In the morning, we awoke to rain. Lots of rain. Not a downpour exactly, but enough to get ya pretty wet if you went out for more than a few minutes, enough to have the tent very wet, enough to chill us...and enough that the clouds were thick and low and we couldn't see the mountain at all. We checked weather reports and they indicated that the clouds and rain were to be expected for the entire coming week. Unfortunately we were at less than 24 hours from the bus departure time, so no refunds. We talked it over and decided to give up and leave. We didn't want to spend three days camping in the rain if we weren't even going to be able to see the mountain that we had come to see. So I inquired about getting a refund for our other nights of camping...check in/out time was 11am, since it was already 12:30, sorry, I was too late, we couldn't get a refund for that night. We also could not get a refund for the next night because of their 24hour notice policy. We spent one night there but between all the un-refunded things we paid more than that hotel in Fairbanks had cost, and we got rained on. We didn't even stick around an extra hour to see the sled dogs because it was a 10 hour drive home.
I've had disappointments before, but this trip really does beat all. I don't think I've ever been so glad to get home from a trip, or wished so much that we'd just never gone at all.
I understand why Denali has their stringent refund policy--Alaskan weather is finicky and they would lose a lot of money if they gave refunds easily. In the future I will not make reservations in advance. I'll plan to arrive mid-week when they're not crowded, and I will watch the weather forecast and not even go if it doesn't look clear. The campground was actually pretty nice, I just was too worn out to be willing to camp there in the rain.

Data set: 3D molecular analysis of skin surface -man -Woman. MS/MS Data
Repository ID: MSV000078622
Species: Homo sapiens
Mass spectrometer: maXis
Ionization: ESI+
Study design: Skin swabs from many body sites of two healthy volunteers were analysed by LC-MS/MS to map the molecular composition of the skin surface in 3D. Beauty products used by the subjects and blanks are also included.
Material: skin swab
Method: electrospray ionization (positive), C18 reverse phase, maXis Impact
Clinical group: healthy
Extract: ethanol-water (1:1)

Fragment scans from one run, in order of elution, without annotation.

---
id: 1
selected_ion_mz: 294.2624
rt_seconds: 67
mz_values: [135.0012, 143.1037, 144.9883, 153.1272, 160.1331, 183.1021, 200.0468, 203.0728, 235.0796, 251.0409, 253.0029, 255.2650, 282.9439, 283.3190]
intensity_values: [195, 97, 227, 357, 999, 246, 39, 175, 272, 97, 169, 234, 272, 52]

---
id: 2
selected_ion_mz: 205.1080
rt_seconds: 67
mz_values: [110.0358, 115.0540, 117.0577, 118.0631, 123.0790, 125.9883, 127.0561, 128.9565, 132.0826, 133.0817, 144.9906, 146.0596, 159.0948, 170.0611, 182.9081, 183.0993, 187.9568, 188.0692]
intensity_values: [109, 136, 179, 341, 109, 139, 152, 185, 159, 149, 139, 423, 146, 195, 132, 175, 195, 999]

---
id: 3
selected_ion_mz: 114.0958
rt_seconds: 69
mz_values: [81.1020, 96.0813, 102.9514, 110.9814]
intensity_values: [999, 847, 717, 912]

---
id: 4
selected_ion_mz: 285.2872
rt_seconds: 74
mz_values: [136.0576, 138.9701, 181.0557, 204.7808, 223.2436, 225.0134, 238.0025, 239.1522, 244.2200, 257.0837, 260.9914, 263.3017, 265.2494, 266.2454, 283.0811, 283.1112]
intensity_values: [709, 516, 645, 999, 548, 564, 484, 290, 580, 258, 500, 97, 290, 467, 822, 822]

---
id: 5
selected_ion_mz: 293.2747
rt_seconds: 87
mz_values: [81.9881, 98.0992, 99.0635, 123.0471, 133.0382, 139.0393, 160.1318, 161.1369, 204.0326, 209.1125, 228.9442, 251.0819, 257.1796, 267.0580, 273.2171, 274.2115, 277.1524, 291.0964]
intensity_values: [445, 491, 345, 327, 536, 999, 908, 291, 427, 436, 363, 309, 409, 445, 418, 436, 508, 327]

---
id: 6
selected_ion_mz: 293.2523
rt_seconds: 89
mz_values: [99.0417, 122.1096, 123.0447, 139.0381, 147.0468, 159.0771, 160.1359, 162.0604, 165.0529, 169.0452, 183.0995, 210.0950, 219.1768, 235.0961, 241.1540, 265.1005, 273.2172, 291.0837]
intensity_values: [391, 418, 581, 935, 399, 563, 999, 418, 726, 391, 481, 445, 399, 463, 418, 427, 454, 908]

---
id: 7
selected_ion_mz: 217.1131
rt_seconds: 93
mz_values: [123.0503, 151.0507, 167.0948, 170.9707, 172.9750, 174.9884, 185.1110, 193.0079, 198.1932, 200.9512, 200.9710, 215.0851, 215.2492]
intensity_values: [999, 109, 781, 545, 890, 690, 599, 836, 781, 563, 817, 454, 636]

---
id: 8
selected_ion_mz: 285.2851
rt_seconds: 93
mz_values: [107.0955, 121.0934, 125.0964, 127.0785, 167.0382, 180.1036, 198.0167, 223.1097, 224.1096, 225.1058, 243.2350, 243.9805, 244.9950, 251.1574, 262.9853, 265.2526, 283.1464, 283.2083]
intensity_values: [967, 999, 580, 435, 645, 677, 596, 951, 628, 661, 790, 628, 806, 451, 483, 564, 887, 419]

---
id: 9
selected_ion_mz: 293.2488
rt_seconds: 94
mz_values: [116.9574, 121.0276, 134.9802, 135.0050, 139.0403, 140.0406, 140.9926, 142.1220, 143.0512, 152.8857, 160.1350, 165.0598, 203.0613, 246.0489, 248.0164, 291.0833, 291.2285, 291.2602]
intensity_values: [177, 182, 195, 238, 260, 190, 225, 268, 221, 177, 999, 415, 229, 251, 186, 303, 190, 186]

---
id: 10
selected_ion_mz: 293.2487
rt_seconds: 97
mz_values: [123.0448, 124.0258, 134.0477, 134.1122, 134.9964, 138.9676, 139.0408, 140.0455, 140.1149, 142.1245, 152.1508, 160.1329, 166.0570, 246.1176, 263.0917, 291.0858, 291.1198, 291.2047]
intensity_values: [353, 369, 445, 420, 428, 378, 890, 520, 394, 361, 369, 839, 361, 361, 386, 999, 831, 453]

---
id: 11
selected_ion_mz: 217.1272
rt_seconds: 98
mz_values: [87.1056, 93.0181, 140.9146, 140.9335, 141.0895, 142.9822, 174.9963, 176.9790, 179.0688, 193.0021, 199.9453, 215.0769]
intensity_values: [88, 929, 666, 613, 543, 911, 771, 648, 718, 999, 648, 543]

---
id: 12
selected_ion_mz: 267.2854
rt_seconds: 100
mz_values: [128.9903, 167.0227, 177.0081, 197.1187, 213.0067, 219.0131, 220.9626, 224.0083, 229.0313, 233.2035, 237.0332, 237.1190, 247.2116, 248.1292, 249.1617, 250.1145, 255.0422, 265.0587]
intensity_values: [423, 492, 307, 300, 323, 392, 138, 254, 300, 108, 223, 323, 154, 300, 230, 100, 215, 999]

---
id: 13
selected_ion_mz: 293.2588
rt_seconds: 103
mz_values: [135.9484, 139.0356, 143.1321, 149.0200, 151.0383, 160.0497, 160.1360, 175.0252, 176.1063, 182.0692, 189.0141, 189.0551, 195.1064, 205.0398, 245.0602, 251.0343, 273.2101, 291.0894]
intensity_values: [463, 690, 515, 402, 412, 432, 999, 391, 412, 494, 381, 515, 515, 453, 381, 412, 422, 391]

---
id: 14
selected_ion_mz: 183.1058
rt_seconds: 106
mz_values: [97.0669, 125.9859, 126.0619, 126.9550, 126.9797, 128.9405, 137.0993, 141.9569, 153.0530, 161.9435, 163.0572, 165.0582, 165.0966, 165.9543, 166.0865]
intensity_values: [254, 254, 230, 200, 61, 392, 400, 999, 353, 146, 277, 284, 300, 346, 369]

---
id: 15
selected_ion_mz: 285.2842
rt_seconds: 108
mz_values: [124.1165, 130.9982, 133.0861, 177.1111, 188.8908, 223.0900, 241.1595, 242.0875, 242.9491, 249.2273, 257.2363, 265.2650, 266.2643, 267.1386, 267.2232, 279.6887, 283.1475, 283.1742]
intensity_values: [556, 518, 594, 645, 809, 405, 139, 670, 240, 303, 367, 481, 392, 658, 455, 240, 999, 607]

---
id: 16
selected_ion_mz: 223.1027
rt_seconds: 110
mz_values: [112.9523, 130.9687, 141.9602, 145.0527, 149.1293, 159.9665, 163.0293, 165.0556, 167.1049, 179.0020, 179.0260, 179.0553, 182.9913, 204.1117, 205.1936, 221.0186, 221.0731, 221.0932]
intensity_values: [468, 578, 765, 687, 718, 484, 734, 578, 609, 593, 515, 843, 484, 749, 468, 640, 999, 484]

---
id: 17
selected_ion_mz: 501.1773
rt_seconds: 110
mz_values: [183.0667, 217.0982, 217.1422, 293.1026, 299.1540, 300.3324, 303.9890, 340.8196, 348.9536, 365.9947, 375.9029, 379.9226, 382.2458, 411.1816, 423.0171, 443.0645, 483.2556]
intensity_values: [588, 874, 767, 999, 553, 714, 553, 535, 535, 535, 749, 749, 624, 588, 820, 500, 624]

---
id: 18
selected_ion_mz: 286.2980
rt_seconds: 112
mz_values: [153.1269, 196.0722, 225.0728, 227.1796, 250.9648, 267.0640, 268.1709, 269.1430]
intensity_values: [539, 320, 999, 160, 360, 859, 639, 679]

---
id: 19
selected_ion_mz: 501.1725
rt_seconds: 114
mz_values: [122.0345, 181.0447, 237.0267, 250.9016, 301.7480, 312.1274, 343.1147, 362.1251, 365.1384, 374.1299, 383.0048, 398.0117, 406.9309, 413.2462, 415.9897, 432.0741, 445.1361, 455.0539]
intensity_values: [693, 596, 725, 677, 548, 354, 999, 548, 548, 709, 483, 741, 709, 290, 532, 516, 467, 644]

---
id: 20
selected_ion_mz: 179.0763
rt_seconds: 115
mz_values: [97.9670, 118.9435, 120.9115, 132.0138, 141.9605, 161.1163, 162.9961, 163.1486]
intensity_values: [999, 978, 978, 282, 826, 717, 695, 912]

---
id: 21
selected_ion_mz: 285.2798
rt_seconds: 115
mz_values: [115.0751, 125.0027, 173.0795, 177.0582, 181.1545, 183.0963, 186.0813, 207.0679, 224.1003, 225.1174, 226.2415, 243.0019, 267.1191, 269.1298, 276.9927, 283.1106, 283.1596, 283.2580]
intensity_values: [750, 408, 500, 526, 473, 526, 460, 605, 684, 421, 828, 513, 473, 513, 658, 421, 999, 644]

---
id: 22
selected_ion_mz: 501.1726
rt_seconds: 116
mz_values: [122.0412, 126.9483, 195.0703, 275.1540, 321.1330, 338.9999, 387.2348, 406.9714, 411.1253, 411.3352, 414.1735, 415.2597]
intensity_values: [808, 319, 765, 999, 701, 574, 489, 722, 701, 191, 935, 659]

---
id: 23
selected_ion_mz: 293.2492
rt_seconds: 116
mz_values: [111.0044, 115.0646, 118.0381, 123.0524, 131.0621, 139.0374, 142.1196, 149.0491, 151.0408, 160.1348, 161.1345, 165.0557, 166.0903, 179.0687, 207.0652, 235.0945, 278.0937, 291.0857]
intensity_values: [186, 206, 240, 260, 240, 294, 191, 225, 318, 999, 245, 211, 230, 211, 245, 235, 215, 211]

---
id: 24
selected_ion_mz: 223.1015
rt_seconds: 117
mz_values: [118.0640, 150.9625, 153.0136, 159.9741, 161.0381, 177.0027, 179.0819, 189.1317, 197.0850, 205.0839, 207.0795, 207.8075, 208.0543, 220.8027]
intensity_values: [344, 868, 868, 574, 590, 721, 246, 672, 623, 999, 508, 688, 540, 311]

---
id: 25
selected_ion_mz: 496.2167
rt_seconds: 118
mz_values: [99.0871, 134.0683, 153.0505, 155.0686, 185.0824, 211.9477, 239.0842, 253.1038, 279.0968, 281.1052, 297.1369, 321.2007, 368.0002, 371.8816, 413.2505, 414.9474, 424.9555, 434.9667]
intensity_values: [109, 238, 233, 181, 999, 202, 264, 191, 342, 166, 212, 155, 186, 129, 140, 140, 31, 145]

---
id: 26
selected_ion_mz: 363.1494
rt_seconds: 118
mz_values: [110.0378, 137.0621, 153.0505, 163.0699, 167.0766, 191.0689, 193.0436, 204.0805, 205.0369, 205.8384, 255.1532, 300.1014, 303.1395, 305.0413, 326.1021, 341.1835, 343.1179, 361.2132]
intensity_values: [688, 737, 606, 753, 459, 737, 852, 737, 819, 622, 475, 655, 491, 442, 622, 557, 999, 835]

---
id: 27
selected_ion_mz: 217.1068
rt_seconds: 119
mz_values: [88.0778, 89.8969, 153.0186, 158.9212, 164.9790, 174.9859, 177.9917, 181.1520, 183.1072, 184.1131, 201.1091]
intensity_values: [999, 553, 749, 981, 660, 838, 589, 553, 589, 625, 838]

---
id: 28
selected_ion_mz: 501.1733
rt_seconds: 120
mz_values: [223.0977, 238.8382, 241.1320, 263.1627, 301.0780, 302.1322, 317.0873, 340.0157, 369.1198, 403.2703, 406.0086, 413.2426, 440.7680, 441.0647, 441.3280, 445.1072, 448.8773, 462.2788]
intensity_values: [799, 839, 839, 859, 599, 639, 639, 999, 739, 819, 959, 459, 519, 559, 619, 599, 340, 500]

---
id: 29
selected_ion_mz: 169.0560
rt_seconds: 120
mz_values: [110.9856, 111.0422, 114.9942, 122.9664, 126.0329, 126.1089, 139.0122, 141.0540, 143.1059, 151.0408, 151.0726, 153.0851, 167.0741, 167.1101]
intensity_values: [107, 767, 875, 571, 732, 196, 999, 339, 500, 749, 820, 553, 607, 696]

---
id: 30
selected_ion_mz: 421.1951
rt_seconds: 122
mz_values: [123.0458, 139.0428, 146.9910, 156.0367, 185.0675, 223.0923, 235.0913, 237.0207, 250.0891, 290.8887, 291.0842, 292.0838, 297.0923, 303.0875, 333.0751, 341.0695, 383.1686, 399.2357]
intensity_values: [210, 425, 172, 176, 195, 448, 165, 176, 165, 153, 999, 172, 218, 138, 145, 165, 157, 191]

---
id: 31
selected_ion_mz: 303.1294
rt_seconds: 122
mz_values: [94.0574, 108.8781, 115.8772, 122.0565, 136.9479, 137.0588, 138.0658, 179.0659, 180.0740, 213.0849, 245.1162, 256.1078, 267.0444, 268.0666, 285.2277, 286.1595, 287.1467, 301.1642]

In spite of all the things we didn't do, there were memorable things that we did do, and some of them were good.
Things we actually did:
- Visit Denali National Park (but not see the mountain)
Hubby and Wolf take the spendy all-day bus into the interior of the park The little ones and I go see the sled doggies Visit Dawson City (center of the Alaskan gold rush)
- Spend a day or so seeing what there is to see in Fairbanks
- Visit North Pole and the Santa Claus House and reindeer
- Drive north of Fairbanks (lotta good that did us)
and cross the Arctic Circle
- See the midnight sun (In Fairbanks it didn't matter if I looked up at the tent ceiling at 8pm, 11pm, 2am, 5am, or 9am--it all looked about the same. This makes it very hard to get kids to sleep. It also gave me a remarkable (and sometimes frustrating) sense of timelessness.
Visitor's center for Gates of the Arctic National Park
- Acquired two new national parks magnets for the fridge (Denali NP and Wrangell-St Elias NP)
- Eagle cut his first two teeth
- We met a French couple who camped next to us in Fairbanks--they had a tandem bicycle and had taken an entire year off work and were going to bike from the Arctic Circle all the say down the west coast to Chile and the Antarctic Circle. Whoa!!
- Bear's first carousel ride
- Wolf learned to split firewood and kindling and build/light a fire